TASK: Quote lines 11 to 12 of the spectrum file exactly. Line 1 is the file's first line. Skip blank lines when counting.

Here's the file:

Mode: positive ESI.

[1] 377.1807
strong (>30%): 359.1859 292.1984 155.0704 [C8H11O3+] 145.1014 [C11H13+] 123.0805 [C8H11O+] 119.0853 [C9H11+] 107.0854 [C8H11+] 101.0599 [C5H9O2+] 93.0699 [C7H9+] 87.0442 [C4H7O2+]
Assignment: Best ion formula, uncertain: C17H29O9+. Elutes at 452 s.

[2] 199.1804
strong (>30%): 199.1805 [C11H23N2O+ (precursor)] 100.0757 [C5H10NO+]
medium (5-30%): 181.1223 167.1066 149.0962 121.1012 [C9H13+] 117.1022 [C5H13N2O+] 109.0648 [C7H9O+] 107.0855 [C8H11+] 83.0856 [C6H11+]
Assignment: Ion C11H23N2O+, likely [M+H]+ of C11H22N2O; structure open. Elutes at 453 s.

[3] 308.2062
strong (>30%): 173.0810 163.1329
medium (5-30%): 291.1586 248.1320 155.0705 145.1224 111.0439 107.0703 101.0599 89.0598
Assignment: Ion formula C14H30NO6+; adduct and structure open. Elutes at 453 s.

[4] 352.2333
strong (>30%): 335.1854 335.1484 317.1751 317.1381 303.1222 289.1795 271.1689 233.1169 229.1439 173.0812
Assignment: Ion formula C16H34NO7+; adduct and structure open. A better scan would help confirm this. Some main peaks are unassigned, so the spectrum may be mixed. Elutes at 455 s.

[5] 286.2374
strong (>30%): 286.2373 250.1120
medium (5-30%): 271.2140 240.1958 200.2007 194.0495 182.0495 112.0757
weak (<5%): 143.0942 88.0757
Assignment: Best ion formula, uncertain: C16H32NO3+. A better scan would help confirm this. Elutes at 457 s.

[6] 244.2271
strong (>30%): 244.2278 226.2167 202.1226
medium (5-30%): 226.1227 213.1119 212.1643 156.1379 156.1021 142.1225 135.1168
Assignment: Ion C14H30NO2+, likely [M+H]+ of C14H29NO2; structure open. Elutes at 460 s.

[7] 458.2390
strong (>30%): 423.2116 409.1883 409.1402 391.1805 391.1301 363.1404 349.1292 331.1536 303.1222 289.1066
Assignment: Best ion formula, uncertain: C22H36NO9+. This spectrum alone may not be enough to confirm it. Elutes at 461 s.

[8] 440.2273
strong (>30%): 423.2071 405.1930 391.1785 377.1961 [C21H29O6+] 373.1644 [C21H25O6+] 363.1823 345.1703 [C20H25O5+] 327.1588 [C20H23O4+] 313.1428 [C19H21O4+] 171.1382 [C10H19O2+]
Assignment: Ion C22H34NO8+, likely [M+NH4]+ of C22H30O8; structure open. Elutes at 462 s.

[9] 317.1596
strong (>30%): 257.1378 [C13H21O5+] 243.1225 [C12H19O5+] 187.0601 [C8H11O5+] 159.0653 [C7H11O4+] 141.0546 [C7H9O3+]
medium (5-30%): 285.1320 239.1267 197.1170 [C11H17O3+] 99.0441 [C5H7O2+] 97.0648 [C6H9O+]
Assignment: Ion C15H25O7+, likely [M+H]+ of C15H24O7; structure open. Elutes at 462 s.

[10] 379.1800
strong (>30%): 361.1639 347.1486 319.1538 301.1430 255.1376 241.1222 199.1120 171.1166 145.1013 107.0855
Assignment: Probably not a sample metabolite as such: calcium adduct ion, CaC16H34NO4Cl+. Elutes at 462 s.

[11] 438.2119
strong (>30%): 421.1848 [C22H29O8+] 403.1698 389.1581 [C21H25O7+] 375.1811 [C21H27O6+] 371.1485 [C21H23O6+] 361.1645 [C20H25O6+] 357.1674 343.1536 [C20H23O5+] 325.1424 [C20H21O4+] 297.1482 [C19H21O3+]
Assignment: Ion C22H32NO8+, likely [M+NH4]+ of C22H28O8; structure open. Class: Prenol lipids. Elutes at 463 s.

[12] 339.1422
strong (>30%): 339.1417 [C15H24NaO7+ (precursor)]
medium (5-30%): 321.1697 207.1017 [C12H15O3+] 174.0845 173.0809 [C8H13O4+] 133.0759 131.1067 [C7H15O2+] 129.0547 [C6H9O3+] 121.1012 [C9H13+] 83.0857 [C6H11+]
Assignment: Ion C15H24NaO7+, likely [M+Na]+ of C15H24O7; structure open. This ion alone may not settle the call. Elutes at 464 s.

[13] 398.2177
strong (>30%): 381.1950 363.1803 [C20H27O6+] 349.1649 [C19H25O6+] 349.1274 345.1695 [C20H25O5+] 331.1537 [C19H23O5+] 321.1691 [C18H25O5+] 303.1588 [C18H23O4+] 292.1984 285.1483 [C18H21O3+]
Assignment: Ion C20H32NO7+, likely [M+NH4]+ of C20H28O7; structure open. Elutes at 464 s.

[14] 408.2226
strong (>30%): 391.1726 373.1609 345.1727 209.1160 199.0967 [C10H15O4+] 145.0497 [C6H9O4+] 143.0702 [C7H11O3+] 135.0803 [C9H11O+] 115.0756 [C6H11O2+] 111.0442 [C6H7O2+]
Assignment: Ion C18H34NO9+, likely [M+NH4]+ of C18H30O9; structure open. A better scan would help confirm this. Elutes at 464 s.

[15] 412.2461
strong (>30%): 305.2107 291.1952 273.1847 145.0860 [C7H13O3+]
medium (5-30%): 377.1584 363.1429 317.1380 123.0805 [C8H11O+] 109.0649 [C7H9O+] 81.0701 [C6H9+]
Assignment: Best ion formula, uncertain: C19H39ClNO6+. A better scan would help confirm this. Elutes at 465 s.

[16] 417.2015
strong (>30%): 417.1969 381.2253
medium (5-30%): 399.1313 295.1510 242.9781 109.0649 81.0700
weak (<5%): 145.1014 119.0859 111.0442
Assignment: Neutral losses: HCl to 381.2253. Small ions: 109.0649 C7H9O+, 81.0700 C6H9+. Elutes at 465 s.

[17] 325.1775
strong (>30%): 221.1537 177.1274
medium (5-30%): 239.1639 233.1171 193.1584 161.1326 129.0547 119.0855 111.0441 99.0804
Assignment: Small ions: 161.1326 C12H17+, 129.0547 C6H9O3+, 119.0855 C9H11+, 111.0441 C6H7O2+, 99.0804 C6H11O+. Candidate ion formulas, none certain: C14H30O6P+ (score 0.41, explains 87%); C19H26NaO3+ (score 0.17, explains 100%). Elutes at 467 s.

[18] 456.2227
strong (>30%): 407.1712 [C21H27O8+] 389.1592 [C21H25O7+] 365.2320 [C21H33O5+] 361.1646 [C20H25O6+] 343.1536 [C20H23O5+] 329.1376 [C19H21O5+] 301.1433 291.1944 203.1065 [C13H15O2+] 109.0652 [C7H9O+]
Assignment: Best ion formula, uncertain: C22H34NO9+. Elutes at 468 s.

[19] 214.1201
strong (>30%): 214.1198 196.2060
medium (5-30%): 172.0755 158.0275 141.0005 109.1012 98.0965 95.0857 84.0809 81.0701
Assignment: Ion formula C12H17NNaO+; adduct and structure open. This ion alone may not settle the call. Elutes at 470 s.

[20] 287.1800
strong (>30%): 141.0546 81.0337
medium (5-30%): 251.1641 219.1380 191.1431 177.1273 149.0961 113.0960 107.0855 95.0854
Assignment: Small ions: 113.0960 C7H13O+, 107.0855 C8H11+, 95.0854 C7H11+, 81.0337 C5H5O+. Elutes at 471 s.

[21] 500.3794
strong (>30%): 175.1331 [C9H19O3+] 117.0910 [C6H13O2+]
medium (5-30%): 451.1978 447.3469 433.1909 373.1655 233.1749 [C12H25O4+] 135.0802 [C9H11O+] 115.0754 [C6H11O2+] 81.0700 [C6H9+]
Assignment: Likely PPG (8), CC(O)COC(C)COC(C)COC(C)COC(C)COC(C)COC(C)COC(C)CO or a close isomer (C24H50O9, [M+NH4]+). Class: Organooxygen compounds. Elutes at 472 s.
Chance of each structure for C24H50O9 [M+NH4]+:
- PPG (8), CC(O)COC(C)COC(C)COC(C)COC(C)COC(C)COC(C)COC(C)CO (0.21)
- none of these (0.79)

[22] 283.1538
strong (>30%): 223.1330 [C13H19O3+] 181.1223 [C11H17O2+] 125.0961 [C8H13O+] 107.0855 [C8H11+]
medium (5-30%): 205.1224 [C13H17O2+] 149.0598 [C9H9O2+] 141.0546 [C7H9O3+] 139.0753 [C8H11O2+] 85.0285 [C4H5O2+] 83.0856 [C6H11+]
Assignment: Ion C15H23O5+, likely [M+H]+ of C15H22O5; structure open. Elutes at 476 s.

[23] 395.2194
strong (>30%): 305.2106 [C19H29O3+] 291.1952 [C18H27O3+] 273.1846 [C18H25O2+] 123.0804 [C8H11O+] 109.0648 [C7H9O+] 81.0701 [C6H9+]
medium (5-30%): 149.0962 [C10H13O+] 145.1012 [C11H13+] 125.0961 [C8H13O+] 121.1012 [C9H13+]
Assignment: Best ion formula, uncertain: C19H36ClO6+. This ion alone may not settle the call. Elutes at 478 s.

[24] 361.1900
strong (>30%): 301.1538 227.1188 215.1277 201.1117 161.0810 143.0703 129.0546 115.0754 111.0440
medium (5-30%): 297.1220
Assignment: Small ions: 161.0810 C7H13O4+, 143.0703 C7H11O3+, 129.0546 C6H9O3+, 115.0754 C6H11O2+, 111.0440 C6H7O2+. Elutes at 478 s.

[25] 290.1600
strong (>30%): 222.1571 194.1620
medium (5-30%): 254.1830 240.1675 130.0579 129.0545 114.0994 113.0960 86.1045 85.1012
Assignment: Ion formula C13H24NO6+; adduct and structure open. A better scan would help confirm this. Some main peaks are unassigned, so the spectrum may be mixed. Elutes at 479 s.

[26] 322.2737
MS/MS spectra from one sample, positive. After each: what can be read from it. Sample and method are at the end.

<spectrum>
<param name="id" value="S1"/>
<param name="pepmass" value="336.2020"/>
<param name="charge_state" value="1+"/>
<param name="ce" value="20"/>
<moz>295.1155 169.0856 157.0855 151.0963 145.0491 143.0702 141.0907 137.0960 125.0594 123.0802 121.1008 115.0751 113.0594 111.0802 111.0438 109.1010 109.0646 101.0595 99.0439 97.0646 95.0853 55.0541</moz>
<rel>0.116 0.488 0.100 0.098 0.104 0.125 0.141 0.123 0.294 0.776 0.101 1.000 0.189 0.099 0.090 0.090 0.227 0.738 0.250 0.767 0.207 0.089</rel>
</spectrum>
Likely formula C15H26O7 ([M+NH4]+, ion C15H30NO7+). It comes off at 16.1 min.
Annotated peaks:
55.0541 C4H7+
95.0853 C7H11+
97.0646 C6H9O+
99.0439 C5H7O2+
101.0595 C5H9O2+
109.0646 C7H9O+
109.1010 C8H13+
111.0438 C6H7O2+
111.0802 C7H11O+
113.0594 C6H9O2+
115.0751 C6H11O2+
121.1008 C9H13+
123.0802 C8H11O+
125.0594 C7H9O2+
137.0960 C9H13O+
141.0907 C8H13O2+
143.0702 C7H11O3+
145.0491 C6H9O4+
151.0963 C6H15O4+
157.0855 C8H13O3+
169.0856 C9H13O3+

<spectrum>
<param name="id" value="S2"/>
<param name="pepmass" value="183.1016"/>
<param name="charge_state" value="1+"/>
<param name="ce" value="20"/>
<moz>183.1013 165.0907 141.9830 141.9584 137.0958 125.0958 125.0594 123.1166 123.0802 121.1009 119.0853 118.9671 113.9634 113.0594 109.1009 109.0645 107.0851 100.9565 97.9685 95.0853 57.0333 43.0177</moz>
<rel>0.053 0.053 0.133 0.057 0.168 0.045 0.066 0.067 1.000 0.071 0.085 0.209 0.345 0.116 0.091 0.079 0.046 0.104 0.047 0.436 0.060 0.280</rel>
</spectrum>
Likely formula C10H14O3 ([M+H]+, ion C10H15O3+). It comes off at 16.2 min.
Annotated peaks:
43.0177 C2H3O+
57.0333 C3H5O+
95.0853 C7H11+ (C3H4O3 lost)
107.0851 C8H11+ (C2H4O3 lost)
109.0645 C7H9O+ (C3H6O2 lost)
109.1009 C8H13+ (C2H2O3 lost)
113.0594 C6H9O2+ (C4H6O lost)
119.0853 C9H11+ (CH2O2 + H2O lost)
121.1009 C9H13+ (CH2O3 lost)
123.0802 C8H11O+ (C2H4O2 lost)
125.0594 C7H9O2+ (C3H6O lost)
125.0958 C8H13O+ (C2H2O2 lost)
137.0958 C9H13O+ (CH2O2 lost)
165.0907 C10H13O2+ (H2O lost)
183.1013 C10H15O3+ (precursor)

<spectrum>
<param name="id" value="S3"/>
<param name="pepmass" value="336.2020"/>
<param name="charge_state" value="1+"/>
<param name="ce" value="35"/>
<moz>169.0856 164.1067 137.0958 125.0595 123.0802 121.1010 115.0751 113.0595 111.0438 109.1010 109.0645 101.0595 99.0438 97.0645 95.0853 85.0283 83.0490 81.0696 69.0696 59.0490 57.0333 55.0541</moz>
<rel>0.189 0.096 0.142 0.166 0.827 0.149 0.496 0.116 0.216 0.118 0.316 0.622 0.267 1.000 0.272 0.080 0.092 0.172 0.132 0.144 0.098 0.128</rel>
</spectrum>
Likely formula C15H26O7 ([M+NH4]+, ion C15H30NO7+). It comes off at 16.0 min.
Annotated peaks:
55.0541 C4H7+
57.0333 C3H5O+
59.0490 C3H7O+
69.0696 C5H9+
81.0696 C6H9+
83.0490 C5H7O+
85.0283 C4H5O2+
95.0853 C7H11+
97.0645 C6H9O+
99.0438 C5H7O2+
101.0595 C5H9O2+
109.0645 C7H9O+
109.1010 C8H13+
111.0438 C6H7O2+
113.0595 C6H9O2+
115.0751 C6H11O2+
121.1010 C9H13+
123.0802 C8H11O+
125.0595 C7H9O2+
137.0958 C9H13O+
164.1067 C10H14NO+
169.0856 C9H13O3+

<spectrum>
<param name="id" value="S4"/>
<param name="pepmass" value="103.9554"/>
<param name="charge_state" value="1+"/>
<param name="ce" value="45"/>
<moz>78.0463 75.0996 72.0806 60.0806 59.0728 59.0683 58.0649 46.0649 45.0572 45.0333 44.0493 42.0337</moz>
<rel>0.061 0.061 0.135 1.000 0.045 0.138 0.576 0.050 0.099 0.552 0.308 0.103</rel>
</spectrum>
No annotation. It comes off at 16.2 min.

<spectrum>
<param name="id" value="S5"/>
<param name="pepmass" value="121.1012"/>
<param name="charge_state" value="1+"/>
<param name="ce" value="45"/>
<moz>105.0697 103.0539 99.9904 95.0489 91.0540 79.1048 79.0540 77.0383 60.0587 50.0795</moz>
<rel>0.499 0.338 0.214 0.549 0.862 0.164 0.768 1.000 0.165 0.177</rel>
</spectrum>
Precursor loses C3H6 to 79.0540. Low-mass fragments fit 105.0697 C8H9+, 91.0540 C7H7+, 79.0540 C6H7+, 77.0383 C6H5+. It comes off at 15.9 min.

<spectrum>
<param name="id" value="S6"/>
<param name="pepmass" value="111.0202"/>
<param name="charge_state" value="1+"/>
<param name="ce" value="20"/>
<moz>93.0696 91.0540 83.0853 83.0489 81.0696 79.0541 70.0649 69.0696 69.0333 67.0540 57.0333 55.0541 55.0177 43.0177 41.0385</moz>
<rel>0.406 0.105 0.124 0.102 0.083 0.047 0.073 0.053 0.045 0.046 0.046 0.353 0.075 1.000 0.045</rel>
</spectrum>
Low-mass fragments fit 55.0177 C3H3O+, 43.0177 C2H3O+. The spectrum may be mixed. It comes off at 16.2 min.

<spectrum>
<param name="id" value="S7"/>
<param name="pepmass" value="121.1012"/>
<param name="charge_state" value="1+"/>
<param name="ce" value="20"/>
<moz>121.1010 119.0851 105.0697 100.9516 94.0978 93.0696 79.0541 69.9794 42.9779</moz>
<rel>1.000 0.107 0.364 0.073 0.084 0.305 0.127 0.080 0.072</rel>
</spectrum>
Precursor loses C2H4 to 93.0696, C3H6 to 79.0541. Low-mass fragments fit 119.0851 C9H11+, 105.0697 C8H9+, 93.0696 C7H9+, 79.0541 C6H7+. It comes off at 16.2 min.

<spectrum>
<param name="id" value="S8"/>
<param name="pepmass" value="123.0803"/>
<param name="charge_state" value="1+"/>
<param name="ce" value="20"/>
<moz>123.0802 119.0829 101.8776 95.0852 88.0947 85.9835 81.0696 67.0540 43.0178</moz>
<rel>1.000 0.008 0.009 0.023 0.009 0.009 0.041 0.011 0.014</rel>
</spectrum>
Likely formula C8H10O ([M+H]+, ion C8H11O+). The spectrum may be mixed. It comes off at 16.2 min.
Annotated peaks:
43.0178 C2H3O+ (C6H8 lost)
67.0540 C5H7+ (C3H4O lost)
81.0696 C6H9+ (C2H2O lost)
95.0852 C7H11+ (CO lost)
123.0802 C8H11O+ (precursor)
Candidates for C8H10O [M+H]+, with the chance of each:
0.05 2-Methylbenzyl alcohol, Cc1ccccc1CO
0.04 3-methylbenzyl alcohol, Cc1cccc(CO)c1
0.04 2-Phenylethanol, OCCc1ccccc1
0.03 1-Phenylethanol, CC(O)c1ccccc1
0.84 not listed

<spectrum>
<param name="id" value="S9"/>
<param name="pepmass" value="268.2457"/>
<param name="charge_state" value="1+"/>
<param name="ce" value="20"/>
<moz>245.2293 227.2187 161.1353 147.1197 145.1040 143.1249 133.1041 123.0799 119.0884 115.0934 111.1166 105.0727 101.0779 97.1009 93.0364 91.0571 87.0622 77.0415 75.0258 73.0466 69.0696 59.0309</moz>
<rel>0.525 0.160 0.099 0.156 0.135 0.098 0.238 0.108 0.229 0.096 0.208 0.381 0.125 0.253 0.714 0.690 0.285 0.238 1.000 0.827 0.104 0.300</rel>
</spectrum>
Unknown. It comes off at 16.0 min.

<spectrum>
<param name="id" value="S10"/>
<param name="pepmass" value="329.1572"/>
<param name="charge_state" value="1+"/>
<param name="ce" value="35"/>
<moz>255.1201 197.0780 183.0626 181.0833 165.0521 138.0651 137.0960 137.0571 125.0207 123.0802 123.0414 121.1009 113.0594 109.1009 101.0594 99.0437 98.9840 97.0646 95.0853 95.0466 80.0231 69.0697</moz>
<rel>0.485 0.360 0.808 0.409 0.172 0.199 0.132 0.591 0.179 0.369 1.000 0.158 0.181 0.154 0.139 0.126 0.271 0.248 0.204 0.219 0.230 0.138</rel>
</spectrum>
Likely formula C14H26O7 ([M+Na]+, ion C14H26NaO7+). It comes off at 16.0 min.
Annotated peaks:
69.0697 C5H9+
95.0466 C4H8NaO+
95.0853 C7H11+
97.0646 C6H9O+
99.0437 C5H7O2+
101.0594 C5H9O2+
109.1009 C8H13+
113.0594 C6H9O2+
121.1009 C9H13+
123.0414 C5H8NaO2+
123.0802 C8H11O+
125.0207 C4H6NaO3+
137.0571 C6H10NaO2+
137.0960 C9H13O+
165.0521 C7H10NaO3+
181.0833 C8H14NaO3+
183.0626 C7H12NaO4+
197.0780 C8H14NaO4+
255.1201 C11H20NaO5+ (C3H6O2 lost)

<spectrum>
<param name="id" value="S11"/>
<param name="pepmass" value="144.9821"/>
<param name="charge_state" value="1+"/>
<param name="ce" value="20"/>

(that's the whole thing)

medium (5-30%): 291.1586 248.1320 155.0705 145.1224 111.0439 107.0703 101.0599 89.0598
Assignment: Ion formula C14H30NO6+; adduct and structure open. Elutes at 453 s.